I said there'd be no more blogs for a while, as Hungarian gets learned, but after two fabulous days, in terms both of weather/cycling and encounters, the temptation is too strong.
Today's pictures illustrate how setting off on a big cycling journey alone doesn't mean cycling alone. And also how similar we cyclists in Europe (almost exclusively blokes, of course) are in our choice of bikes and gear.
Ortlieb waterproof panniers, very solid steeds, often Rohloff hubs, luggage front and back, handlebar bags or similar, and of course Lycra… All adds up, with four of us pictured outside our lodgings last night, to a formidable amount of Stuff.
Sepp (in red) and Horst (in blue and hat) are retired railway supervisors who once ran much of the train traffic in and out of Munich, and they're on their way from Vienna to the Black Sea.
Ingo (in blue, hatless) is a mechanic from North-West Germany, and after breaking up with a girlfriend and shutting down all his jobs, is 2500 km into a year-long trip across Asia through Tibet (he hopes) to Beijing.
And if that wasn't enough Serious Cycling Encounter for One Day, hardly had we gone our separate ways this morning than I run into (well, pass on the road) Stephane from Canada, all in black, who's just on his way BACK from having cycled all the way to Beijing from Portugal.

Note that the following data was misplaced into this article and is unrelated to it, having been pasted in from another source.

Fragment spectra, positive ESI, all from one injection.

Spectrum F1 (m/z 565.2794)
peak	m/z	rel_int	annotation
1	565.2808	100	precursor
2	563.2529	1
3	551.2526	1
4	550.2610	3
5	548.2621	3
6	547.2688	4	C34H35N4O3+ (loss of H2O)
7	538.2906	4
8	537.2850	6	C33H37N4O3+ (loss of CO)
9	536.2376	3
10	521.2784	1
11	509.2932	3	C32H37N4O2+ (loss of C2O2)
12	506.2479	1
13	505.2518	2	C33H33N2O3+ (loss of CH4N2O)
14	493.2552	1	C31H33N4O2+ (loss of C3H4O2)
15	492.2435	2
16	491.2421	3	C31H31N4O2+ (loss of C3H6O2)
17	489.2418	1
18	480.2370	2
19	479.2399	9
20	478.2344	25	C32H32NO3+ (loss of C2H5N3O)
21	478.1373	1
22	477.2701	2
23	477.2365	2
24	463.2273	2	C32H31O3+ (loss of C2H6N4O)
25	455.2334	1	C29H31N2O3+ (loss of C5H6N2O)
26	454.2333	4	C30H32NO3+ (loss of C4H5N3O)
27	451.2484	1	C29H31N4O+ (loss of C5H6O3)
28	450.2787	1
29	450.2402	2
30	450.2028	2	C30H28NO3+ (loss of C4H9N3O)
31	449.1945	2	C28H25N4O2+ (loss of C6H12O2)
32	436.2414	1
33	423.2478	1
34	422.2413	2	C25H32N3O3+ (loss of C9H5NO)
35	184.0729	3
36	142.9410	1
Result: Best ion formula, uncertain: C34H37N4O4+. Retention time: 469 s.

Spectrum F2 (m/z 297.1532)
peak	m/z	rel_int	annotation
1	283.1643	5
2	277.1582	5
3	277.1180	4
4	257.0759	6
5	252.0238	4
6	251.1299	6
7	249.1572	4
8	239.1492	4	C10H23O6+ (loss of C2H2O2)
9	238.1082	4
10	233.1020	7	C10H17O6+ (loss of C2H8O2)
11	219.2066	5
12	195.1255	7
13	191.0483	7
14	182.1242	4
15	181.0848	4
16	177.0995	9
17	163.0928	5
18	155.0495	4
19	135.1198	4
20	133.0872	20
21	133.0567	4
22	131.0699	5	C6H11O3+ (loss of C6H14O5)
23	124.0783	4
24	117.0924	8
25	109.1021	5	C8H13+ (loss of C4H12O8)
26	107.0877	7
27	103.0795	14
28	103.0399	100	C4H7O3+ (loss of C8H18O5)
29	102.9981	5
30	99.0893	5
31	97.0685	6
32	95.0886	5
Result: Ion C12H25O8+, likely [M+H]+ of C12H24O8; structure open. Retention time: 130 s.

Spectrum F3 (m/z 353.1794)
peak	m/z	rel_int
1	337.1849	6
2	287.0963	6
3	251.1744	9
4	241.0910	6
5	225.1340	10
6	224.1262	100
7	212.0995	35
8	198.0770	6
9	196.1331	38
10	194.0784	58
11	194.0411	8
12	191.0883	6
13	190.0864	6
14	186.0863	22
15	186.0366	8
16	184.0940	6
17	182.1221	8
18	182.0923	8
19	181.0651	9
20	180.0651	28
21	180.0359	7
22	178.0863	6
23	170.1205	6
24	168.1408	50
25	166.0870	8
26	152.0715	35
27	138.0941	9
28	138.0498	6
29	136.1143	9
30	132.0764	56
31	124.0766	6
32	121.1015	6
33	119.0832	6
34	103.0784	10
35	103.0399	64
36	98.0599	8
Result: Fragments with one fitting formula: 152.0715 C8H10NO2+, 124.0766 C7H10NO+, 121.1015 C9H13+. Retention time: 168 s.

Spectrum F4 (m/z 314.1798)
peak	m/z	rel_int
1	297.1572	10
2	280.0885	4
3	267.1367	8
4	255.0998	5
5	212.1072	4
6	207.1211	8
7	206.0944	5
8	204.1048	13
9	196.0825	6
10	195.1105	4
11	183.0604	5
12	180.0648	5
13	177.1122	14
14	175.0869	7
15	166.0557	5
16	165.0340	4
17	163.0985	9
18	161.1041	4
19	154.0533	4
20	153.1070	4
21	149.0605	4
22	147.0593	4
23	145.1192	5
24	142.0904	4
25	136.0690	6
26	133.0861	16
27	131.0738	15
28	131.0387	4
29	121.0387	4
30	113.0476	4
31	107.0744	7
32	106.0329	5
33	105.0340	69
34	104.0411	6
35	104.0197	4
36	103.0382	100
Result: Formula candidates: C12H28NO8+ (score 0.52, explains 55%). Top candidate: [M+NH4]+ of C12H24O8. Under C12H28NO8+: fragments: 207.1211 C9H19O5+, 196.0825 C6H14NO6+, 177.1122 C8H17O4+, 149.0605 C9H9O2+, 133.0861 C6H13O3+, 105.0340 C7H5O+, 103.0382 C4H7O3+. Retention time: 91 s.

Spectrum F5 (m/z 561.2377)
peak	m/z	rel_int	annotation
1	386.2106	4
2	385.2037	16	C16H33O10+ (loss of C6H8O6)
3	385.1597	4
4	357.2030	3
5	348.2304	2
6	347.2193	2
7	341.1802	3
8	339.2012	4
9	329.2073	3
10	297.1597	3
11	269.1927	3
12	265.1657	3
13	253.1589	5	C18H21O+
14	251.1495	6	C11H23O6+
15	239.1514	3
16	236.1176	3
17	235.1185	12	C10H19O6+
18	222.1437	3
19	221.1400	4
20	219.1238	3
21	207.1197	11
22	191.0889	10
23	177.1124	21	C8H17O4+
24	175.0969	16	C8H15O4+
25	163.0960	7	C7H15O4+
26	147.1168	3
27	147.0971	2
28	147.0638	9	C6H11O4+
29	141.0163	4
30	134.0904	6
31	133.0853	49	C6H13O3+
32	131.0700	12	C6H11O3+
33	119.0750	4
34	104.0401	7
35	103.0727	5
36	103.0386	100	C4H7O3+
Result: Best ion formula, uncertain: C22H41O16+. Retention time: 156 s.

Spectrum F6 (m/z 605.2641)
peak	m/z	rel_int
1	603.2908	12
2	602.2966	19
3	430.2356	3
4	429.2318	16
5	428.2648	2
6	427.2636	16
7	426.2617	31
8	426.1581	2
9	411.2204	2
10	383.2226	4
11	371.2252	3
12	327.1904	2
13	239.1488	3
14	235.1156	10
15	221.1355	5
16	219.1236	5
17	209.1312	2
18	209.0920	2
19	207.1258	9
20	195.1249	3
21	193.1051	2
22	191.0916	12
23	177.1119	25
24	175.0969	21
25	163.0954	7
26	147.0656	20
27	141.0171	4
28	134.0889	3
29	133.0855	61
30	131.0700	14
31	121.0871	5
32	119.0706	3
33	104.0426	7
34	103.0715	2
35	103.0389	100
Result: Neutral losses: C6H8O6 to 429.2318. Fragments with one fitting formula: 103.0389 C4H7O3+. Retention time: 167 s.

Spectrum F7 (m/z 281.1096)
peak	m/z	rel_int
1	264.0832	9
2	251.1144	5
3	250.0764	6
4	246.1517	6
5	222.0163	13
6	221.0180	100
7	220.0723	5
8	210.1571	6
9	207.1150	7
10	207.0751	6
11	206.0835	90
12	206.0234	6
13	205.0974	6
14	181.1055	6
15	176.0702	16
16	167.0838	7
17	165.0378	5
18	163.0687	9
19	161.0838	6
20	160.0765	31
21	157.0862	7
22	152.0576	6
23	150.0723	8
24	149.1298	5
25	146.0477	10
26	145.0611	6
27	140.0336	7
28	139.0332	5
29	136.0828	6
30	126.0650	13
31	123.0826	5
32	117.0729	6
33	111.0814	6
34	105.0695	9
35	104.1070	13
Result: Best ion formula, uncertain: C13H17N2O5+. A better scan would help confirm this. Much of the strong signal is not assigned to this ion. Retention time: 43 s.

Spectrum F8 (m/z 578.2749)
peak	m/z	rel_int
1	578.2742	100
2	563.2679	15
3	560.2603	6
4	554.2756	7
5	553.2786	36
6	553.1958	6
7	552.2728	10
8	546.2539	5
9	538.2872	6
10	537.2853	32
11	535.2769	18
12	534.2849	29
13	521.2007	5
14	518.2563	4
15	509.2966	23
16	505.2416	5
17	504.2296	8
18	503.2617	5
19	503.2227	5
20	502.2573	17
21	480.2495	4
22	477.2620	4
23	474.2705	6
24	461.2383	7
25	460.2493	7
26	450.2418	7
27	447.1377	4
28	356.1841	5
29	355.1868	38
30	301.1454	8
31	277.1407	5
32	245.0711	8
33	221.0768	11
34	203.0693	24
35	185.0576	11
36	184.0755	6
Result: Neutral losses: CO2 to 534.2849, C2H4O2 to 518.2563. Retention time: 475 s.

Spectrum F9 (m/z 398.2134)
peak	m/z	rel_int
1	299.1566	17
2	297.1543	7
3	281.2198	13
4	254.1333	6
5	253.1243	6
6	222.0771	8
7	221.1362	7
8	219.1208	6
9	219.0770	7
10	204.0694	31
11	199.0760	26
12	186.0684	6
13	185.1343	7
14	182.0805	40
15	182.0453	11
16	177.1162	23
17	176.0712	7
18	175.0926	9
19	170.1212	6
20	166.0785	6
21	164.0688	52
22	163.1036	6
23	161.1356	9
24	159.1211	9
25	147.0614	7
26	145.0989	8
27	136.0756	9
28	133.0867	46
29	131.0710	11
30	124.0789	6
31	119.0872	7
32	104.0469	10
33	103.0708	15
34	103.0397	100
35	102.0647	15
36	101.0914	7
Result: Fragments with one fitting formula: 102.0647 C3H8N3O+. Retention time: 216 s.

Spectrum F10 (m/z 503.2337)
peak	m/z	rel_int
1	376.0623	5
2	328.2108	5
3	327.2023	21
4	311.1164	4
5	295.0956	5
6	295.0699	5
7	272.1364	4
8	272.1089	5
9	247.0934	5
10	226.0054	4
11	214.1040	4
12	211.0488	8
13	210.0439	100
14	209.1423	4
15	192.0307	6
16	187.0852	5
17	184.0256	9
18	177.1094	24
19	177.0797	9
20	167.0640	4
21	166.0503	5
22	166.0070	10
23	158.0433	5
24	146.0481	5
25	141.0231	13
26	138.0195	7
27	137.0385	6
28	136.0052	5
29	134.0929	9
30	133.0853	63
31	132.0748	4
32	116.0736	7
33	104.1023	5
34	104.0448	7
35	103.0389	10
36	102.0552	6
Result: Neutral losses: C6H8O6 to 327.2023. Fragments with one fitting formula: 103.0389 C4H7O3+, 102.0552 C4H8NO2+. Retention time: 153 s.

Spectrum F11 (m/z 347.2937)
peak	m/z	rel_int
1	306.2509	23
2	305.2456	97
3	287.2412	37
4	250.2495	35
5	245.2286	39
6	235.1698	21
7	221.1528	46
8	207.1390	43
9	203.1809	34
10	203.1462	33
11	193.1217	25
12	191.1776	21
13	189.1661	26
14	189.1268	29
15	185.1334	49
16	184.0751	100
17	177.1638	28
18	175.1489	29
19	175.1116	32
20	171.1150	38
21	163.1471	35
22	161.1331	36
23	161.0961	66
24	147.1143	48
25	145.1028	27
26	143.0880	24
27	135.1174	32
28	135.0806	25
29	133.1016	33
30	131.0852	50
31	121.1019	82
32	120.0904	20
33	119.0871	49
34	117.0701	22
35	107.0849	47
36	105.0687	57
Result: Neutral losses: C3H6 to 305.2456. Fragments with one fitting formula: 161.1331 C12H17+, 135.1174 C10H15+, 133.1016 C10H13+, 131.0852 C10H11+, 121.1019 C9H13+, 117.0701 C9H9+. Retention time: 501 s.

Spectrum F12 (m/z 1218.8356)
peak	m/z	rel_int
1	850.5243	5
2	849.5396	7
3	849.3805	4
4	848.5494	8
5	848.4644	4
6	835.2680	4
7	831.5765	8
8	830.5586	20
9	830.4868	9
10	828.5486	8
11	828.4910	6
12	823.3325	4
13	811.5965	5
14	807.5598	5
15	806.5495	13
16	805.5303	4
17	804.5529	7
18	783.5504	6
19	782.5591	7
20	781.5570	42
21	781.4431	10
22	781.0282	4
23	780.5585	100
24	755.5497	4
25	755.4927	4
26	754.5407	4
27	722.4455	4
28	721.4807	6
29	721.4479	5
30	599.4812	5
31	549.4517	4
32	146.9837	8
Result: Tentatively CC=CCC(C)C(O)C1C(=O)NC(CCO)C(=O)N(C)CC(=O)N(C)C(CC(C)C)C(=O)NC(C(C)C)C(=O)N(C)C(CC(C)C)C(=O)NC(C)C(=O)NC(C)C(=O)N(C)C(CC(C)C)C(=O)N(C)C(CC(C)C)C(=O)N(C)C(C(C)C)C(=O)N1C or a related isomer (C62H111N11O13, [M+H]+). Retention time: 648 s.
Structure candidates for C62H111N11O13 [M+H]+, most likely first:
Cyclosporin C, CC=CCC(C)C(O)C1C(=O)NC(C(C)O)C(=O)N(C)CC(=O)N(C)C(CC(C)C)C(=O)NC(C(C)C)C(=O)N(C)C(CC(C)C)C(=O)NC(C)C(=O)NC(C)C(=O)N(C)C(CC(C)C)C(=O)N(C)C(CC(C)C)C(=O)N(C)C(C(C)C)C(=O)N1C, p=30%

He's been on the road for two years, has met a Hungarian girl in Pecs he intends to marry, with a view in due course to settling in Hungary for good.
But before that, he's got the small matter now of cycling across Russia to the Bering Straits and over to native Canada before things freeze over there after the summer.
On a pilgrimage, as this is, one meets angels. And perhaps sometimes is oneself an unwitting angel to others.
Thanks Sepp, Ingo, Horst and Stephane for conversations and connections which inspired. Good luck on your journeys.
Oh yes, and one final thought before probably stopping blogging again for a while, Raven rocks. 1800 miles and the only maintenance has been oiling and adjusting the chain, slowly tightening the brake cables as the shoes wear in, and not even pumping the tyres.
Not a single puncture or flattening tyre. Pretty much maintenance free. Now THAT'S a bike.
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